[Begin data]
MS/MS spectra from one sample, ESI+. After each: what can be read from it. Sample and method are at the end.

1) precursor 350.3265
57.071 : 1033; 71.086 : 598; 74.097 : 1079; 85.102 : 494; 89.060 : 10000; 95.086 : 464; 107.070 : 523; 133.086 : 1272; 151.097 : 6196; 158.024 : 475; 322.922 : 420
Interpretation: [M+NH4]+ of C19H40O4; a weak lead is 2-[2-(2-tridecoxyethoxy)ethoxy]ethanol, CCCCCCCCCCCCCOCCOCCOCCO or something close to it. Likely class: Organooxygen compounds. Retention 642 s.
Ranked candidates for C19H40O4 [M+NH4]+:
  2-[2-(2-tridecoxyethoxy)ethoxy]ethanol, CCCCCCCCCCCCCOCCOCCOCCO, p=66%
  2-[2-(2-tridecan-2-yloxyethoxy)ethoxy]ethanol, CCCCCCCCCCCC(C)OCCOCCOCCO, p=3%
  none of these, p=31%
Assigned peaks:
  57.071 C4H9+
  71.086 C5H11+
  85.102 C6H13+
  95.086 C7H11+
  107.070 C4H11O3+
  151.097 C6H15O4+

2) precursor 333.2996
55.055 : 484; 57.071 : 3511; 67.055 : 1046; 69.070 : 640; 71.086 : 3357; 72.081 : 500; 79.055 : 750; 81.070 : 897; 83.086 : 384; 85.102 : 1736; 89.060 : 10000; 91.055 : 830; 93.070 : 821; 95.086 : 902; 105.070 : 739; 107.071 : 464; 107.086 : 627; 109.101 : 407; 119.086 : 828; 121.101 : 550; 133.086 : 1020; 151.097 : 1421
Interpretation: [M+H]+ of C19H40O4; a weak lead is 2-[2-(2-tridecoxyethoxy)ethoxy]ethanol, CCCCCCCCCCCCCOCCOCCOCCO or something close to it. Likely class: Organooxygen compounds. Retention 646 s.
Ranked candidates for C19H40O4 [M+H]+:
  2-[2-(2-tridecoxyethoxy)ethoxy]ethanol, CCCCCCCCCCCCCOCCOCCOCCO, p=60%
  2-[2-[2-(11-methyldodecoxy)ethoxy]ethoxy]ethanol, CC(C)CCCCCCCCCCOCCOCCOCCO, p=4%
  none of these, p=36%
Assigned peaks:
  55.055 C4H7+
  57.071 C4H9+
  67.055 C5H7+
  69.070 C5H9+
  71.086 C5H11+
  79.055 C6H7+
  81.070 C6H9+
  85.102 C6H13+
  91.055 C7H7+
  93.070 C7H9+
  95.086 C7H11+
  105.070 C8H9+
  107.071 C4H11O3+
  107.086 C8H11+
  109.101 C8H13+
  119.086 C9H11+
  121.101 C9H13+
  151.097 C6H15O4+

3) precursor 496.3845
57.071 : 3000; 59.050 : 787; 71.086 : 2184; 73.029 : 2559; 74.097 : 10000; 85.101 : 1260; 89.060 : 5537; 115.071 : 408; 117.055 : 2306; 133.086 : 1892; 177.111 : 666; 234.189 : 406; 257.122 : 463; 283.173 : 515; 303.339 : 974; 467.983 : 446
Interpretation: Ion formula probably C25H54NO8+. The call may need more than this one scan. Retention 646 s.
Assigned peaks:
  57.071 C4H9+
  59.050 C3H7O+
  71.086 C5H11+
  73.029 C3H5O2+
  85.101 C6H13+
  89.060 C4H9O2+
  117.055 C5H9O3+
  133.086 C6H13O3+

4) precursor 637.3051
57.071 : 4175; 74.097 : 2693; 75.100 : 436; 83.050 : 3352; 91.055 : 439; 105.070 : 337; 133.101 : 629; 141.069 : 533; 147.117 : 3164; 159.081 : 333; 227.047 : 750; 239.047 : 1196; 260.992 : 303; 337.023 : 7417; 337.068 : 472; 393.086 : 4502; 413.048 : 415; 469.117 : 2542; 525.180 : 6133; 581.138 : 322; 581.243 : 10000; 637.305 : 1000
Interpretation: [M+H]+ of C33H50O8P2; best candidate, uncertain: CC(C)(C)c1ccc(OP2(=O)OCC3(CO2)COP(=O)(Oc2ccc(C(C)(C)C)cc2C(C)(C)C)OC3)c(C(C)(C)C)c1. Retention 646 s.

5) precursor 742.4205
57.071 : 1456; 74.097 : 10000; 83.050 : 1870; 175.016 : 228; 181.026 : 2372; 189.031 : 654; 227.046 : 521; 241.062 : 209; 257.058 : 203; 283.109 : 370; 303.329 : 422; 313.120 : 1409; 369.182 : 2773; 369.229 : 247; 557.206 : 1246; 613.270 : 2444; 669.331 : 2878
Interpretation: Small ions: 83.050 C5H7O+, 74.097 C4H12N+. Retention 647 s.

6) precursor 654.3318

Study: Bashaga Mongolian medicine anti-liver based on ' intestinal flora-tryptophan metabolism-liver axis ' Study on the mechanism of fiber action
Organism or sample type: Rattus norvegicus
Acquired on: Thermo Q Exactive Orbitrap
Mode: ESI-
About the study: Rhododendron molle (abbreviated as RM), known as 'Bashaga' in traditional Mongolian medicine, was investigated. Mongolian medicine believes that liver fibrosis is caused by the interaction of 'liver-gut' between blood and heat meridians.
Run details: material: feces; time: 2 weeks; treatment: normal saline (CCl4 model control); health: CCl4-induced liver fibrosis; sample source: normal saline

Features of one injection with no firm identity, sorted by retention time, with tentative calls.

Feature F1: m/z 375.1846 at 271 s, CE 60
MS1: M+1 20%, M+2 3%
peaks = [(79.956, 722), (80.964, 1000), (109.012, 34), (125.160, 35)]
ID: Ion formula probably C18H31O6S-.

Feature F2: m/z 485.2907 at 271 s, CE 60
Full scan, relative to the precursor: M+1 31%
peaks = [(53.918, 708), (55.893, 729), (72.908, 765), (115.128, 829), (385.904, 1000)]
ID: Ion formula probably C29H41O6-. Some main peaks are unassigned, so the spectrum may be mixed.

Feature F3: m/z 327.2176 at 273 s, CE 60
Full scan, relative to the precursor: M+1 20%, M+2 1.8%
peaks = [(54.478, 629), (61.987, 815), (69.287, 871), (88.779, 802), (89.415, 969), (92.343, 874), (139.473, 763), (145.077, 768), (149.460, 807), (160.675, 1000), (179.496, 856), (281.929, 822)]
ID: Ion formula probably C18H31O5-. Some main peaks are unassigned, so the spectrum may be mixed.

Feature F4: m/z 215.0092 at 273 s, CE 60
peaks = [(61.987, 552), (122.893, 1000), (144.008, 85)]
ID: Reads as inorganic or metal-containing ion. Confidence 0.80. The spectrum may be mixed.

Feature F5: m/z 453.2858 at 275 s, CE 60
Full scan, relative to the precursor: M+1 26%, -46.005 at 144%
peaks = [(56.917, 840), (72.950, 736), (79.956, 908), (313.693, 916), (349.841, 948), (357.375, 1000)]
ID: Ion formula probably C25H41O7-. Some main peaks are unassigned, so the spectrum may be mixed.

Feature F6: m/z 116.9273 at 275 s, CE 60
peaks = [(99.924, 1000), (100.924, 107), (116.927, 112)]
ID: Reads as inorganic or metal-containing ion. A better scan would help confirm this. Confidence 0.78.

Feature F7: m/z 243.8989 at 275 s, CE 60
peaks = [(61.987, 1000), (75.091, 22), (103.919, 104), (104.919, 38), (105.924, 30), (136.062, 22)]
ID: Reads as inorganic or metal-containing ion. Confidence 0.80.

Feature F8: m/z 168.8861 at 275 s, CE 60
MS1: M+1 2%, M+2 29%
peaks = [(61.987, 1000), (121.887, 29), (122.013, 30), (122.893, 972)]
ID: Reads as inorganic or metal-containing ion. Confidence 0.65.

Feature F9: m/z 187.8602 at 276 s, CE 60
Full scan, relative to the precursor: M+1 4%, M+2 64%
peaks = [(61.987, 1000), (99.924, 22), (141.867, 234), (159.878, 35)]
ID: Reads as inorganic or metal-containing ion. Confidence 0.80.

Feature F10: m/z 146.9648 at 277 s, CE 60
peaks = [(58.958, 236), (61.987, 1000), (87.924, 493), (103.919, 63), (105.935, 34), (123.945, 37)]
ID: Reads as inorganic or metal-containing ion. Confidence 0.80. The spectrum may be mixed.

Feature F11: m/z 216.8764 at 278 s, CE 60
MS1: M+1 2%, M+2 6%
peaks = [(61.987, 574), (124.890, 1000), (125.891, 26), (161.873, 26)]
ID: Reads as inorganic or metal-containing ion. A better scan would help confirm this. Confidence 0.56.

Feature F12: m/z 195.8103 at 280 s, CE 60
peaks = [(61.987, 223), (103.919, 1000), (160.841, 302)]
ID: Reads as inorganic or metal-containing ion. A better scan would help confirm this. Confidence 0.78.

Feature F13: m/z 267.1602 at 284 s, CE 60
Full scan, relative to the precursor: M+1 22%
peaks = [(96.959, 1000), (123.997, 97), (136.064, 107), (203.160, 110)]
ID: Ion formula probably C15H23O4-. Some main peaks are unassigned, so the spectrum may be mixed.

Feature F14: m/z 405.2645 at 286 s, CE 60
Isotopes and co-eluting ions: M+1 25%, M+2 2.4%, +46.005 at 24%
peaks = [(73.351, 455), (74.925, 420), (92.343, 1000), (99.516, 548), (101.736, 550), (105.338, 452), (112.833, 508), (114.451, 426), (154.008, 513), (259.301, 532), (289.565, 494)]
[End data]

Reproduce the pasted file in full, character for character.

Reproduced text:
MS/MS spectra from one sample, ESI+. After each: what can be read from it. Sample and method are at the end.

1) precursor 350.3265
57.071 : 1033; 71.086 : 598; 74.097 : 1079; 85.102 : 494; 89.060 : 10000; 95.086 : 464; 107.070 : 523; 133.086 : 1272; 151.097 : 6196; 158.024 : 475; 322.922 : 420
Interpretation: [M+NH4]+ of C19H40O4; a weak lead is 2-[2-(2-tridecoxyethoxy)ethoxy]ethanol, CCCCCCCCCCCCCOCCOCCOCCO or something close to it. Likely class: Organooxygen compounds. Retention 642 s.
Ranked candidates for C19H40O4 [M+NH4]+:
  2-[2-(2-tridecoxyethoxy)ethoxy]ethanol, CCCCCCCCCCCCCOCCOCCOCCO, p=66%
  2-[2-(2-tridecan-2-yloxyethoxy)ethoxy]ethanol, CCCCCCCCCCCC(C)OCCOCCOCCO, p=3%
  none of these, p=31%
Assigned peaks:
  57.071 C4H9+
  71.086 C5H11+
  85.102 C6H13+
  95.086 C7H11+
  107.070 C4H11O3+
  151.097 C6H15O4+

2) precursor 333.2996
55.055 : 484; 57.071 : 3511; 67.055 : 1046; 69.070 : 640; 71.086 : 3357; 72.081 : 500; 79.055 : 750; 81.070 : 897; 83.086 : 384; 85.102 : 1736; 89.060 : 10000; 91.055 : 830; 93.070 : 821; 95.086 : 902; 105.070 : 739; 107.071 : 464; 107.086 : 627; 109.101 : 407; 119.086 : 828; 121.101 : 550; 133.086 : 1020; 151.097 : 1421
Interpretation: [M+H]+ of C19H40O4; a weak lead is 2-[2-(2-tridecoxyethoxy)ethoxy]ethanol, CCCCCCCCCCCCCOCCOCCOCCO or something close to it. Likely class: Organooxygen compounds. Retention 646 s.
Ranked candidates for C19H40O4 [M+H]+:
  2-[2-(2-tridecoxyethoxy)ethoxy]ethanol, CCCCCCCCCCCCCOCCOCCOCCO, p=60%
  2-[2-[2-(11-methyldodecoxy)ethoxy]ethoxy]ethanol, CC(C)CCCCCCCCCCOCCOCCOCCO, p=4%
  none of these, p=36%
Assigned peaks:
  55.055 C4H7+
  57.071 C4H9+
  67.055 C5H7+
  69.070 C5H9+
  71.086 C5H11+
  79.055 C6H7+
  81.070 C6H9+
  85.102 C6H13+
  91.055 C7H7+
  93.070 C7H9+
  95.086 C7H11+
  105.070 C8H9+
  107.071 C4H11O3+
  107.086 C8H11+
  109.101 C8H13+
  119.086 C9H11+
  121.101 C9H13+
  151.097 C6H15O4+

3) precursor 496.3845
57.071 : 3000; 59.050 : 787; 71.086 : 2184; 73.029 : 2559; 74.097 : 10000; 85.101 : 1260; 89.060 : 5537; 115.071 : 408; 117.055 : 2306; 133.086 : 1892; 177.111 : 666; 234.189 : 406; 257.122 : 463; 283.173 : 515; 303.339 : 974; 467.983 : 446
Interpretation: Ion formula probably C25H54NO8+. The call may need more than this one scan. Retention 646 s.
Assigned peaks:
  57.071 C4H9+
  59.050 C3H7O+
  71.086 C5H11+
  73.029 C3H5O2+
  85.101 C6H13+
  89.060 C4H9O2+
  117.055 C5H9O3+
  133.086 C6H13O3+

4) precursor 637.3051
57.071 : 4175; 74.097 : 2693; 75.100 : 436; 83.050 : 3352; 91.055 : 439; 105.070 : 337; 133.101 : 629; 141.069 : 533; 147.117 : 3164; 159.081 : 333; 227.047 : 750; 239.047 : 1196; 260.992 : 303; 337.023 : 7417; 337.068 : 472; 393.086 : 4502; 413.048 : 415; 469.117 : 2542; 525.180 : 6133; 581.138 : 322; 581.243 : 10000; 637.305 : 1000
Interpretation: [M+H]+ of C33H50O8P2; best candidate, uncertain: CC(C)(C)c1ccc(OP2(=O)OCC3(CO2)COP(=O)(Oc2ccc(C(C)(C)C)cc2C(C)(C)C)OC3)c(C(C)(C)C)c1. Retention 646 s.

5) precursor 742.4205
57.071 : 1456; 74.097 : 10000; 83.050 : 1870; 175.016 : 228; 181.026 : 2372; 189.031 : 654; 227.046 : 521; 241.062 : 209; 257.058 : 203; 283.109 : 370; 303.329 : 422; 313.120 : 1409; 369.182 : 2773; 369.229 : 247; 557.206 : 1246; 613.270 : 2444; 669.331 : 2878
Interpretation: Small ions: 83.050 C5H7O+, 74.097 C4H12N+. Retention 647 s.

6) precursor 654.3318

Study: Bashaga Mongolian medicine anti-liver based on ' intestinal flora-tryptophan metabolism-liver axis ' Study on the mechanism of fiber action
Organism or sample type: Rattus norvegicus
Acquired on: Thermo Q Exactive Orbitrap
Mode: ESI-
About the study: Rhododendron molle (abbreviated as RM), known as 'Bashaga' in traditional Mongolian medicine, was investigated. Mongolian medicine believes that liver fibrosis is caused by the interaction of 'liver-gut' between blood and heat meridians.
Run details: material: feces; time: 2 weeks; treatment: normal saline (CCl4 model control); health: CCl4-induced liver fibrosis; sample source: normal saline

Features of one injection with no firm identity, sorted by retention time, with tentative calls.

Feature F1: m/z 375.1846 at 271 s, CE 60
MS1: M+1 20%, M+2 3%
peaks = [(79.956, 722), (80.964, 1000), (109.012, 34), (125.160, 35)]
ID: Ion formula probably C18H31O6S-.

Feature F2: m/z 485.2907 at 271 s, CE 60
Full scan, relative to the precursor: M+1 31%
peaks = [(53.918, 708), (55.893, 729), (72.908, 765), (115.128, 829), (385.904, 1000)]
ID: Ion formula probably C29H41O6-. Some main peaks are unassigned, so the spectrum may be mixed.

Feature F3: m/z 327.2176 at 273 s, CE 60
Full scan, relative to the precursor: M+1 20%, M+2 1.8%
peaks = [(54.478, 629), (61.987, 815), (69.287, 871), (88.779, 802), (89.415, 969), (92.343, 874), (139.473, 763), (145.077, 768), (149.460, 807), (160.675, 1000), (179.496, 856), (281.929, 822)]
ID: Ion formula probably C18H31O5-. Some main peaks are unassigned, so the spectrum may be mixed.

Feature F4: m/z 215.0092 at 273 s, CE 60
peaks = [(61.987, 552), (122.893, 1000), (144.008, 85)]
ID: Reads as inorganic or metal-containing ion. Confidence 0.80. The spectrum may be mixed.

Feature F5: m/z 453.2858 at 275 s, CE 60
Full scan, relative to the precursor: M+1 26%, -46.005 at 144%
peaks = [(56.917, 840), (72.950, 736), (79.956, 908), (313.693, 916), (349.841, 948), (357.375, 1000)]
ID: Ion formula probably C25H41O7-. Some main peaks are unassigned, so the spectrum may be mixed.

Feature F6: m/z 116.9273 at 275 s, CE 60
peaks = [(99.924, 1000), (100.924, 107), (116.927, 112)]
ID: Reads as inorganic or metal-containing ion. A better scan would help confirm this. Confidence 0.78.

Feature F7: m/z 243.8989 at 275 s, CE 60
peaks = [(61.987, 1000), (75.091, 22), (103.919, 104), (104.919, 38), (105.924, 30), (136.062, 22)]
ID: Reads as inorganic or metal-containing ion. Confidence 0.80.

Feature F8: m/z 168.8861 at 275 s, CE 60
MS1: M+1 2%, M+2 29%
peaks = [(61.987, 1000), (121.887, 29), (122.013, 30), (122.893, 972)]
ID: Reads as inorganic or metal-containing ion. Confidence 0.65.

Feature F9: m/z 187.8602 at 276 s, CE 60
Full scan, relative to the precursor: M+1 4%, M+2 64%
peaks = [(61.987, 1000), (99.924, 22), (141.867, 234), (159.878, 35)]
ID: Reads as inorganic or metal-containing ion. Confidence 0.80.

Feature F10: m/z 146.9648 at 277 s, CE 60
peaks = [(58.958, 236), (61.987, 1000), (87.924, 493), (103.919, 63), (105.935, 34), (123.945, 37)]
ID: Reads as inorganic or metal-containing ion. Confidence 0.80. The spectrum may be mixed.

Feature F11: m/z 216.8764 at 278 s, CE 60
MS1: M+1 2%, M+2 6%
peaks = [(61.987, 574), (124.890, 1000), (125.891, 26), (161.873, 26)]
ID: Reads as inorganic or metal-containing ion. A better scan would help confirm this. Confidence 0.56.

Feature F12: m/z 195.8103 at 280 s, CE 60
peaks = [(61.987, 223), (103.919, 1000), (160.841, 302)]
ID: Reads as inorganic or metal-containing ion. A better scan would help confirm this. Confidence 0.78.

Feature F13: m/z 267.1602 at 284 s, CE 60
Full scan, relative to the precursor: M+1 22%
peaks = [(96.959, 1000), (123.997, 97), (136.064, 107), (203.160, 110)]
ID: Ion formula probably C15H23O4-. Some main peaks are unassigned, so the spectrum may be mixed.

Feature F14: m/z 405.2645 at 286 s, CE 60
Isotopes and co-eluting ions: M+1 25%, M+2 2.4%, +46.005 at 24%
peaks = [(73.351, 455), (74.925, 420), (92.343, 1000), (99.516, 548), (101.736, 550), (105.338, 452), (112.833, 508), (114.451, 426), (154.008, 513), (259.301, 532), (289.565, 494)]